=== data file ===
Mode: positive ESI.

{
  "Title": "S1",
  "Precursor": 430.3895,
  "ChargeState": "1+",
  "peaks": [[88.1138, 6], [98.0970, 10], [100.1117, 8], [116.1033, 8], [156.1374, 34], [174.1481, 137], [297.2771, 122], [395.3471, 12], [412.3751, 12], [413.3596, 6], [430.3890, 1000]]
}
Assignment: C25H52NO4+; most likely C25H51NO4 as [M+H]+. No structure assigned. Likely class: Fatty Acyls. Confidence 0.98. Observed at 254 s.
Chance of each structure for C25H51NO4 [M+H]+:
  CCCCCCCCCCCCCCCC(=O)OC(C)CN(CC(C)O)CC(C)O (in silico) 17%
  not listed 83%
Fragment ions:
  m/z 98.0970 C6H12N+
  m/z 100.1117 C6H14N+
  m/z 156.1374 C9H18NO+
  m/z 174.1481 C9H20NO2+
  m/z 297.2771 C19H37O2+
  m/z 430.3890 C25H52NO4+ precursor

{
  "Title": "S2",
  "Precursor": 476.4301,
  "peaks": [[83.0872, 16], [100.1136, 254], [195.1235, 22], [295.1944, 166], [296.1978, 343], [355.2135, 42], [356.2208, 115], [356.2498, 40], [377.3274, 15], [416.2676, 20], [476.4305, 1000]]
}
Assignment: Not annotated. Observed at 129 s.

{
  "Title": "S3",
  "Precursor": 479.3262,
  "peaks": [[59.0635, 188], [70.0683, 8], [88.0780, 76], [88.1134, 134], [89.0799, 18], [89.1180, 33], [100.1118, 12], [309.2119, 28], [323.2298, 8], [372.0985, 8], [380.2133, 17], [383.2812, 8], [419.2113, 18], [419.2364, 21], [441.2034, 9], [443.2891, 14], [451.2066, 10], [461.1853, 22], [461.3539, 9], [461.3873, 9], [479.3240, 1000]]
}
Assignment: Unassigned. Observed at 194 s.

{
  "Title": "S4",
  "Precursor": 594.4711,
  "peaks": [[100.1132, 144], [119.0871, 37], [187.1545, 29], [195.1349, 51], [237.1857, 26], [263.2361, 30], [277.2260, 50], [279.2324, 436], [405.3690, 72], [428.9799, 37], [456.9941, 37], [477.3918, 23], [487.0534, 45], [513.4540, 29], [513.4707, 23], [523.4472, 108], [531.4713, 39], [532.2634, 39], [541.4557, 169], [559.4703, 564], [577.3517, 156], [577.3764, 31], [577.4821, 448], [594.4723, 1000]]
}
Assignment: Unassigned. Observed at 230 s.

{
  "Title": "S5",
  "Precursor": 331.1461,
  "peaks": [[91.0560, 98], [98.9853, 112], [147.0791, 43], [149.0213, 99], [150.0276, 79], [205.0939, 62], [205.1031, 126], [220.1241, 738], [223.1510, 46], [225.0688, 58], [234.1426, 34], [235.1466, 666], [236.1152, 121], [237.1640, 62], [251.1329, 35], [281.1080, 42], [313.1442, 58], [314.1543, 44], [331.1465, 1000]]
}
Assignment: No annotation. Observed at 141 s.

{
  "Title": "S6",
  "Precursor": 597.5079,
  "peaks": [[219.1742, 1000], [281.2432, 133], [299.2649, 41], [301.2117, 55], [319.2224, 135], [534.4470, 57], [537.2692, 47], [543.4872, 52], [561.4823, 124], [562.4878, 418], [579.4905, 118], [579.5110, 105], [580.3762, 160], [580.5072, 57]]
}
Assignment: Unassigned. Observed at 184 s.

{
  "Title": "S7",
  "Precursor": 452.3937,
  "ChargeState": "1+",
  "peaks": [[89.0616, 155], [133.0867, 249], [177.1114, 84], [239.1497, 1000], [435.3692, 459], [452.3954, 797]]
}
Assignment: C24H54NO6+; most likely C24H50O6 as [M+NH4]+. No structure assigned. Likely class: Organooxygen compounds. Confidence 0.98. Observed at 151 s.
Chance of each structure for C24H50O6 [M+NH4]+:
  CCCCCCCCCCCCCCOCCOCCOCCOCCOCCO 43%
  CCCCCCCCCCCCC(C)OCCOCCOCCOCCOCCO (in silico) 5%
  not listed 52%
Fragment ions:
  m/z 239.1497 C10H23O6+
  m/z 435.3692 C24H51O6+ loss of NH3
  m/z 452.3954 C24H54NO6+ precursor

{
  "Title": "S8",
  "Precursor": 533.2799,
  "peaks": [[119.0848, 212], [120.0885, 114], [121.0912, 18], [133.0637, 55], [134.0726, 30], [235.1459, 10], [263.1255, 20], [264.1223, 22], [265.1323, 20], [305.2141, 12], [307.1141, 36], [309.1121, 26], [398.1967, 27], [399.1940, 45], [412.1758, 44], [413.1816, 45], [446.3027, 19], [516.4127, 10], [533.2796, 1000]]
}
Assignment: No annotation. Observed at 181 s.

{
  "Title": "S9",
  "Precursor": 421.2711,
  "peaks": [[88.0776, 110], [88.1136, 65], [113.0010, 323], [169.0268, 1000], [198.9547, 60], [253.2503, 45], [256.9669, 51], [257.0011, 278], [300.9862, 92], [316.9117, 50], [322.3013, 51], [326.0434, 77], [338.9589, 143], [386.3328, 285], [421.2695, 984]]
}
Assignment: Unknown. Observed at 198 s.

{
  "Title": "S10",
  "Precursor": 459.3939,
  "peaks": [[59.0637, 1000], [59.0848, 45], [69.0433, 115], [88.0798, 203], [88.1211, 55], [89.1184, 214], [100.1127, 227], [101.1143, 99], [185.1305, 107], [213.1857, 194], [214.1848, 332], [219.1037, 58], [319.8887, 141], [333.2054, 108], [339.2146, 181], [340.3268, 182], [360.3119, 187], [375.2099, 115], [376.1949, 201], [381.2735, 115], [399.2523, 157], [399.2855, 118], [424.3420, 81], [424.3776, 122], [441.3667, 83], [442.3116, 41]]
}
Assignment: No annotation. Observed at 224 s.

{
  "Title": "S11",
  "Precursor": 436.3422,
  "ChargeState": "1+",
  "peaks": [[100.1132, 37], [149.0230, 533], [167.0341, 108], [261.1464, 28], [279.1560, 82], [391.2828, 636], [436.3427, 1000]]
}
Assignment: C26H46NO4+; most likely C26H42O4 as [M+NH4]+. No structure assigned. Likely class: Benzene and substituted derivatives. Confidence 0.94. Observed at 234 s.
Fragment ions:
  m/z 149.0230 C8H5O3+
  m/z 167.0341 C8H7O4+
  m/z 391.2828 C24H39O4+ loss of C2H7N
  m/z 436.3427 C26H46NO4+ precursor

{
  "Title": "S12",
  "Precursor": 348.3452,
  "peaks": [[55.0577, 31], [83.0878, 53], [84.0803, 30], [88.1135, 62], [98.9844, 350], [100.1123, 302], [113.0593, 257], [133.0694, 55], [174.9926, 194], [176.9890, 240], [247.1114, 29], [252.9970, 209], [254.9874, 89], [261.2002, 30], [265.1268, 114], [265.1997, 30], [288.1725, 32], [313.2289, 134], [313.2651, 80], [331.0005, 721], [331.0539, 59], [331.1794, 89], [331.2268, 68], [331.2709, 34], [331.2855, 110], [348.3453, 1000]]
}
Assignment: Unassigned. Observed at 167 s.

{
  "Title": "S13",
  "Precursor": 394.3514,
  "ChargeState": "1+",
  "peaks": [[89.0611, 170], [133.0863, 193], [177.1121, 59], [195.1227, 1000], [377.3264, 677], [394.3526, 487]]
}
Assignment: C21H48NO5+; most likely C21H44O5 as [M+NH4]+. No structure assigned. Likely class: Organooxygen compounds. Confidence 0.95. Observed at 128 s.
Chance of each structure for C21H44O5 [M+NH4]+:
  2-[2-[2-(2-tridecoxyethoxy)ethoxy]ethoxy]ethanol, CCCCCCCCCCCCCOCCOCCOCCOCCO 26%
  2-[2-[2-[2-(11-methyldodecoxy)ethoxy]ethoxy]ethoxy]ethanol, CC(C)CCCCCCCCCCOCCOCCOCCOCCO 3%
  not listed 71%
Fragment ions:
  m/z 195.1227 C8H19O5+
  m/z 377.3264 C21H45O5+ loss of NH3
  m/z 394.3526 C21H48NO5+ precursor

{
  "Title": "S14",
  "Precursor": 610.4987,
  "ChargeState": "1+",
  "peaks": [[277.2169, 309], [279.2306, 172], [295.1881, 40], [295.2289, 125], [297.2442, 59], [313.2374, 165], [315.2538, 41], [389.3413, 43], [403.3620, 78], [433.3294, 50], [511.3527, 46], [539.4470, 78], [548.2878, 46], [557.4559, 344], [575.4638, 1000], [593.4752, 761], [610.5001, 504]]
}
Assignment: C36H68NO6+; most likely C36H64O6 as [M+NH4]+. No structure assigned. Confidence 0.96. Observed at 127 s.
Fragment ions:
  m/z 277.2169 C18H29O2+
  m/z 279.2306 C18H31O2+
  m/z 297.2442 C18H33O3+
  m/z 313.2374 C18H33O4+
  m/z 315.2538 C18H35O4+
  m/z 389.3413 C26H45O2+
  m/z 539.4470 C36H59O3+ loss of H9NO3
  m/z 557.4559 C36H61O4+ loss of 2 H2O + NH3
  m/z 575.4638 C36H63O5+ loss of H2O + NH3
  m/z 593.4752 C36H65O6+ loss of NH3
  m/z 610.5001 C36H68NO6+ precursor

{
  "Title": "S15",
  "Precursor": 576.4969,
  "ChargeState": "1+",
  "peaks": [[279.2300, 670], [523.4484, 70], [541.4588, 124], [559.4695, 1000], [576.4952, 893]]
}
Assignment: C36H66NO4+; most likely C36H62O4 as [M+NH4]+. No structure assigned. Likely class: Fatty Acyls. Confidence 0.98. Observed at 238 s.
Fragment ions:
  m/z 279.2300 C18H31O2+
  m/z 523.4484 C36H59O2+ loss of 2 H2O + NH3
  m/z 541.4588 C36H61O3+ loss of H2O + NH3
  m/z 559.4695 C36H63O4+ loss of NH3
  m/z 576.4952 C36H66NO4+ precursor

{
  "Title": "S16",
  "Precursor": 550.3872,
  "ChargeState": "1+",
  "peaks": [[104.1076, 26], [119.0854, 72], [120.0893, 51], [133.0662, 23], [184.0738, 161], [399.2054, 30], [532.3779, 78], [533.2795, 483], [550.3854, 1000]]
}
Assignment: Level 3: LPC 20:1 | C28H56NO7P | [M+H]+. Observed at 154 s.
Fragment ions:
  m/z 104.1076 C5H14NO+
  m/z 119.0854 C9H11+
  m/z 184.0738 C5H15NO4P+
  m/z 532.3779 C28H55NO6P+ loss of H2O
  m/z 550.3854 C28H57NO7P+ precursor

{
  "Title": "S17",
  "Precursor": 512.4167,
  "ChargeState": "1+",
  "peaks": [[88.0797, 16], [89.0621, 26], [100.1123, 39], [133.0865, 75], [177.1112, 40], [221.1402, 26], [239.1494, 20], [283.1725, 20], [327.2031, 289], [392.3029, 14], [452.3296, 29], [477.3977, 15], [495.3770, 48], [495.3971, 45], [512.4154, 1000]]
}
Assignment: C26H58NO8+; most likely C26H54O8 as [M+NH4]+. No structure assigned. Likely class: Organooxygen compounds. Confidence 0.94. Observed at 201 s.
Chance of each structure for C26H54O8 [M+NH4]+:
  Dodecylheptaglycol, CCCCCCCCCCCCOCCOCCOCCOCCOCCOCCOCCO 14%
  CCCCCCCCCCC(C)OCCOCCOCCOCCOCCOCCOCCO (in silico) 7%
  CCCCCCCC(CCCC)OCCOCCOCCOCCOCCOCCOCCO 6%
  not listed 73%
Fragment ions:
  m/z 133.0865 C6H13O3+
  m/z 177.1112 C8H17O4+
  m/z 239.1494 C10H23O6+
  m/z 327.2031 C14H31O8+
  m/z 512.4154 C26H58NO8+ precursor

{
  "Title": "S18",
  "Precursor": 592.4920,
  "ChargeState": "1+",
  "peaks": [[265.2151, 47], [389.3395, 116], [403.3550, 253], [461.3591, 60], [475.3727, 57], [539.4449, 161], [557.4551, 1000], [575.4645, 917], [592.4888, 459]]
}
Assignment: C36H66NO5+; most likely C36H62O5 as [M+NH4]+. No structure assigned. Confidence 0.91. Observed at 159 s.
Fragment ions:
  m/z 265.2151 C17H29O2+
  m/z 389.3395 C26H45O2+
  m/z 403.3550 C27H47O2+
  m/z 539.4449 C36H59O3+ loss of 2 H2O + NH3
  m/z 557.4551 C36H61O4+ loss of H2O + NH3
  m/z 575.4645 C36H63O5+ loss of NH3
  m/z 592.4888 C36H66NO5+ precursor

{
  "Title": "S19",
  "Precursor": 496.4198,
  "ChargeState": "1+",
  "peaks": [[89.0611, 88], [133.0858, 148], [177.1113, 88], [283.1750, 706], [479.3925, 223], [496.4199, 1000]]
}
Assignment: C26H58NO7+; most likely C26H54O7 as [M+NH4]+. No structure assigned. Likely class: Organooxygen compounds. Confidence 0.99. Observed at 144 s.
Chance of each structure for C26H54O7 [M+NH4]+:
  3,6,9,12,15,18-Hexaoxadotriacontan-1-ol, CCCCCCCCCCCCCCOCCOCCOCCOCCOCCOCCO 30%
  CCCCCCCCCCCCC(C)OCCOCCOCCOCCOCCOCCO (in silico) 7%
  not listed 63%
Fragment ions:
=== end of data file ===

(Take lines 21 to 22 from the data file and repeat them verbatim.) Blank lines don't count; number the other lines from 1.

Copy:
  "Precursor": 476.4301,
  "peaks": [[83.0872, 16], [100.1136, 254], [195.1235, 22], [295.1944, 166], [296.1978, 343], [355.2135, 42], [356.2208, 115], [356.2498, 40], [377.3274, 15], [416.2676, 20], [476.4305, 1000]]